Mathias Kigongo is the Chairperson of Buikwe District in Central Uganda. The political head of the district, Mr. Kigongo is also a practicing farmer. He is well aware of the challenges people in Buikwe face in diversifying what they grow and what they eat. Mr. Kigongo has been collaborating with Slow Food Uganda and Hivos under the Sustainable Diets for All programme to support the creation of Food Parliaments in Buikwe. Food Parliaments allow farmers, traders, vendors, cooks, hotel and restaurant owners as well as consumers to come together and talk about their food and diet related problems, and discuss changes to the local food system. Mr. Kigongo understands the importance of healthy diets and he is an ardent supporter of indigenous traditional foods.
What is a healthy diet for you?
I was born in a rural setting, near a lake. As a child, I worked on the farm with my family and my grandmother used to tell me how things were done. Back then, we had many different types of food on the table: we had fish, greens, millet, cassava, pumpkins, matooke. These have always been the staple foods of our Baganda tribe, here in Buikwe. They are also my favourite foods because they are local, nutritious and healthy. Today, I know many families don’t have enough to eat. People have changed their eating habits, replacing local foods with maize-based foods. I see them eating the same crop day and night: they have roasted maize accompanied by porridge. That makes them feel satisfied but it makes no sense nutritionally. That is not a balanced diet.
What prevents people from growing and eating healthier foods?
When we were young, people would not go hungry and they would keep part of their harvest for future planting seasons. That is no longer the case. Our government is trying to meet the demands of a growing population by boosting maize production for consumption and sale. It is thought that traditional indigenous foods alone cannot feed the people of Uganda. People have started abandoning the old lifestyle. As a result, farmers have stopped growing indigenous crops and vegetables and now local seeds are really hard to come about. Crops such as matooke, yams, and local sweet potatoes are . So, people’s diets are impoverished and we are seeing stunting in children. I don’t think the current system is sustainable. We need to re-engage people, go back to the old system and promote local diets, which go with our culture and heritage.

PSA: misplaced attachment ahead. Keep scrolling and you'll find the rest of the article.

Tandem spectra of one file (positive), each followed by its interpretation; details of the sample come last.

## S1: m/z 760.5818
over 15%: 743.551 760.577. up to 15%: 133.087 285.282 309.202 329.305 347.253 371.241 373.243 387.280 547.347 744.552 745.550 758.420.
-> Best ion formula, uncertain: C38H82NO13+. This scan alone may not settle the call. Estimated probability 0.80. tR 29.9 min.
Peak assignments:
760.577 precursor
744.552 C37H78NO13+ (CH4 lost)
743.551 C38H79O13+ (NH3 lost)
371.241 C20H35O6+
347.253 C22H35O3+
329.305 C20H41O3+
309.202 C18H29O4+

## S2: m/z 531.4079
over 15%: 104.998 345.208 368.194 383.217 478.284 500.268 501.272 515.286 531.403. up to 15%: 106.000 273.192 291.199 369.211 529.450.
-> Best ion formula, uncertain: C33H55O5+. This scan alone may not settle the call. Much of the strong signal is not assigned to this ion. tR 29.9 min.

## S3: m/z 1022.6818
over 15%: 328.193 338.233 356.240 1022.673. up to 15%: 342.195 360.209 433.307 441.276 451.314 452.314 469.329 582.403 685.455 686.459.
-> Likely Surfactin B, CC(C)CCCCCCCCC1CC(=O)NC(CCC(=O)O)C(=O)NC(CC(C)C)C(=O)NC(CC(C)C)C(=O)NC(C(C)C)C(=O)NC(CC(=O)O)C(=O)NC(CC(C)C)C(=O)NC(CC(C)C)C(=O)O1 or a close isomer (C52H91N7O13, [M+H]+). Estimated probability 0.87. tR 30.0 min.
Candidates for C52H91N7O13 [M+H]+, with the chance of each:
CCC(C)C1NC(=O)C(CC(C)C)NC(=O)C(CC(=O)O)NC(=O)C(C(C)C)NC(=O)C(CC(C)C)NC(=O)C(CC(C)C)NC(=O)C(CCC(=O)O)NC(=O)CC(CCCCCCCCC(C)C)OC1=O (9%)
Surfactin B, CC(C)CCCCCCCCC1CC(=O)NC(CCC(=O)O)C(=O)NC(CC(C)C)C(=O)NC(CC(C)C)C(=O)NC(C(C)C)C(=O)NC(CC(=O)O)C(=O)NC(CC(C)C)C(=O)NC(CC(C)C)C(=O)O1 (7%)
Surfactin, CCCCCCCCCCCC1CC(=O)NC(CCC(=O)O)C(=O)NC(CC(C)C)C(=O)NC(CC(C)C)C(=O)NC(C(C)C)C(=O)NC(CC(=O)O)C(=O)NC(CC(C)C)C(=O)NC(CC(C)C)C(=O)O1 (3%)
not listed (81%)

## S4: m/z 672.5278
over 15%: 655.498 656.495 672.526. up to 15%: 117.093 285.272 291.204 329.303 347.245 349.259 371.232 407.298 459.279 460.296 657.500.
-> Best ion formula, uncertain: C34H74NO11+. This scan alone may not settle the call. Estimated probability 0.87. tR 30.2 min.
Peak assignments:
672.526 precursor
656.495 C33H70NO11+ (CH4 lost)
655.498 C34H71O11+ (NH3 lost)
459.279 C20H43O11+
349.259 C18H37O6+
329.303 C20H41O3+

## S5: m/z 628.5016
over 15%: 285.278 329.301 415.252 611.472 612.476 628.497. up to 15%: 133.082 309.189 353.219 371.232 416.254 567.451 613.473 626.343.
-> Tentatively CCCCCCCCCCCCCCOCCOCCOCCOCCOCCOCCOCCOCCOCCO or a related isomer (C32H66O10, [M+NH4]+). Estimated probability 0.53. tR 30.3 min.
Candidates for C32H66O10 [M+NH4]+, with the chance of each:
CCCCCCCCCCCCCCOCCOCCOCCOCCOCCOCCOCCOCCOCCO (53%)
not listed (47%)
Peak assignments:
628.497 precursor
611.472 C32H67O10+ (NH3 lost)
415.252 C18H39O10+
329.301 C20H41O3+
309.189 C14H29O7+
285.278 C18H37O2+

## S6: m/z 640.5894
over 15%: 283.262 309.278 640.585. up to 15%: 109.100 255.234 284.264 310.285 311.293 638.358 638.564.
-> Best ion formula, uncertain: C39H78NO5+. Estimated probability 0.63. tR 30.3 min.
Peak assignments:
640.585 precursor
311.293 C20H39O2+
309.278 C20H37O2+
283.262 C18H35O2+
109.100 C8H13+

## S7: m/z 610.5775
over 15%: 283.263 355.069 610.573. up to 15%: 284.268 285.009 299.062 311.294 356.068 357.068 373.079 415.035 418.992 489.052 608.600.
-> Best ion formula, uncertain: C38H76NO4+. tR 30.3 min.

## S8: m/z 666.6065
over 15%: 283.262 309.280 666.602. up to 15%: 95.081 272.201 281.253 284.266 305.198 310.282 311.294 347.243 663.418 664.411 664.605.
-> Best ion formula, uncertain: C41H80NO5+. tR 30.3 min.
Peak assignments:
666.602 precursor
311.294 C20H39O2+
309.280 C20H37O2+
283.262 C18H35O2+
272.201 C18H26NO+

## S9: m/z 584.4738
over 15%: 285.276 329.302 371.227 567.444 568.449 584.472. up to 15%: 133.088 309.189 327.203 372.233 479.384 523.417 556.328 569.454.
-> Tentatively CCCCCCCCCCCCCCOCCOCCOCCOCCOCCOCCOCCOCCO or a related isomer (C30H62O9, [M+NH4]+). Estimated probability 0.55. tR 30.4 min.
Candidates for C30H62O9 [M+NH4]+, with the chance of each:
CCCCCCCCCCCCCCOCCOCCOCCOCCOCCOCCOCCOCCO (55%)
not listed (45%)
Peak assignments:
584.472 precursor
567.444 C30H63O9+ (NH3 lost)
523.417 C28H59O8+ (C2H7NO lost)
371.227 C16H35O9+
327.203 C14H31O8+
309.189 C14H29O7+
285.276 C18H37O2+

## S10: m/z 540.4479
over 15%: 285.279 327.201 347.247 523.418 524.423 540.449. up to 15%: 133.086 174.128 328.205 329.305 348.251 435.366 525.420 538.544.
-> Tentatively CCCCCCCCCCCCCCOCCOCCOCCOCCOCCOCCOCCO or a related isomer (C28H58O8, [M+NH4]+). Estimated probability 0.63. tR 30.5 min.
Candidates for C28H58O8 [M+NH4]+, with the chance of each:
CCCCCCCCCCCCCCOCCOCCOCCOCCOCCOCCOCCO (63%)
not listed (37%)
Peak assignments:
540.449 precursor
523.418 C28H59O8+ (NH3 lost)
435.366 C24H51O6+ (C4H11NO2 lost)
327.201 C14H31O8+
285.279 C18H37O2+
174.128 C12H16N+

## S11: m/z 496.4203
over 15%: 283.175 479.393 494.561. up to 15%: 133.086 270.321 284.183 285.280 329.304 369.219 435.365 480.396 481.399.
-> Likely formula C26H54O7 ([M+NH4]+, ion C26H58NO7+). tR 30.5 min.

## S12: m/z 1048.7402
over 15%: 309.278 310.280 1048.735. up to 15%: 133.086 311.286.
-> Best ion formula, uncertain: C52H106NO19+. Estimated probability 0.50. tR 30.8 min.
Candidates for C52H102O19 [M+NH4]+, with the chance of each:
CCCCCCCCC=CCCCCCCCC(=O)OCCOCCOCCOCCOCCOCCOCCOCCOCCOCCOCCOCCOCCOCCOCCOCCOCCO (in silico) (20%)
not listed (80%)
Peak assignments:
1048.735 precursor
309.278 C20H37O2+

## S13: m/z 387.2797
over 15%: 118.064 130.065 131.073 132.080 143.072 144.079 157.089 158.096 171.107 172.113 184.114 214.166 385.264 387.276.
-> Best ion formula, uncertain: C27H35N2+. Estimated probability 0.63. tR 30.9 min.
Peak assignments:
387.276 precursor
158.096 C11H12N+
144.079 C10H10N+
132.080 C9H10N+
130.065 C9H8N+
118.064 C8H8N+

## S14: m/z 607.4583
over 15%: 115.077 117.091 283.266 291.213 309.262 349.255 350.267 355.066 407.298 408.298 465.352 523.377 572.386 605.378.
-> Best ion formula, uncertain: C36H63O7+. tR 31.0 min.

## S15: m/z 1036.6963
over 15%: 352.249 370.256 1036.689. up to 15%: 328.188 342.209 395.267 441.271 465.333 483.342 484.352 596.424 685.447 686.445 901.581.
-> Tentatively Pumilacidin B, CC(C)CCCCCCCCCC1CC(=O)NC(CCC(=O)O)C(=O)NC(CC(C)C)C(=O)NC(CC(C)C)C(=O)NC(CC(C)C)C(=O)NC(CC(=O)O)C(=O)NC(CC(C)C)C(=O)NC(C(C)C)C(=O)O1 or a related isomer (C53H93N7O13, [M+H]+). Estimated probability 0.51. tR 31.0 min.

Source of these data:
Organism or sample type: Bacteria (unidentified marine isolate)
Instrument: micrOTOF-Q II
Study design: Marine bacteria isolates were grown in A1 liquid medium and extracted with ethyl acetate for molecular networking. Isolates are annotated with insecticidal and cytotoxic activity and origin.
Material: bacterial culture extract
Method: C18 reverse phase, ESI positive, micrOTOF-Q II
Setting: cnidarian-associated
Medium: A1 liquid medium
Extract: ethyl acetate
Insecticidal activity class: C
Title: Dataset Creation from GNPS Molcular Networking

How can the Food Parliaments help fix the food system?
I meet the farmers and all the people to talk about the challenges we face and to listen to their views. The Food Parliaments allow people to come together to discuss problems relating to diets and food. But they have also come up with constructive ideas for how we could do things better. As a leader and government representative, I have tried to promote the central government’s agenda while also ensuring that we develop locally owned solutions. For example, if I have four acres of land, I can allocate one acre to growing local indigenous crops and the other three to growing commercial crops. We have identified farmers who are still growing indigenous crops and we are working with them to preserve and multiply the seeds for others to use.
What is your vision for the future?
Through our work with the Food Parliaments we have drafted new local laws, By-laws, to promote the cultivation and consumption of our indigenous crops. We are now looking to extend these laws with an Ordinance to apply to the whole district. The next steps are for the Council to approve these laws and then for the government to ratify them. We should go back to our history and look at what we used to have. My vision is to get more people to join me in improving the way we do things. In my role, I will reach out to people to popularise the new By-laws to make sure they are implemented, and I can bring technical people on board in order to support farmers to source seeds and inputs that will help them grow the crops.
This interview was taken from the transcripts of the video, ‘Food is Life’, produced by Hivos and IIED, in collaboration with BrandOutLoud, for the SD4All programme. Watch the video to learn more about Mathias Kigongo’s story and the lives of other individuals championing healthy food in Uganda.
Header photo: Mark van Luyk/BrandOutLoud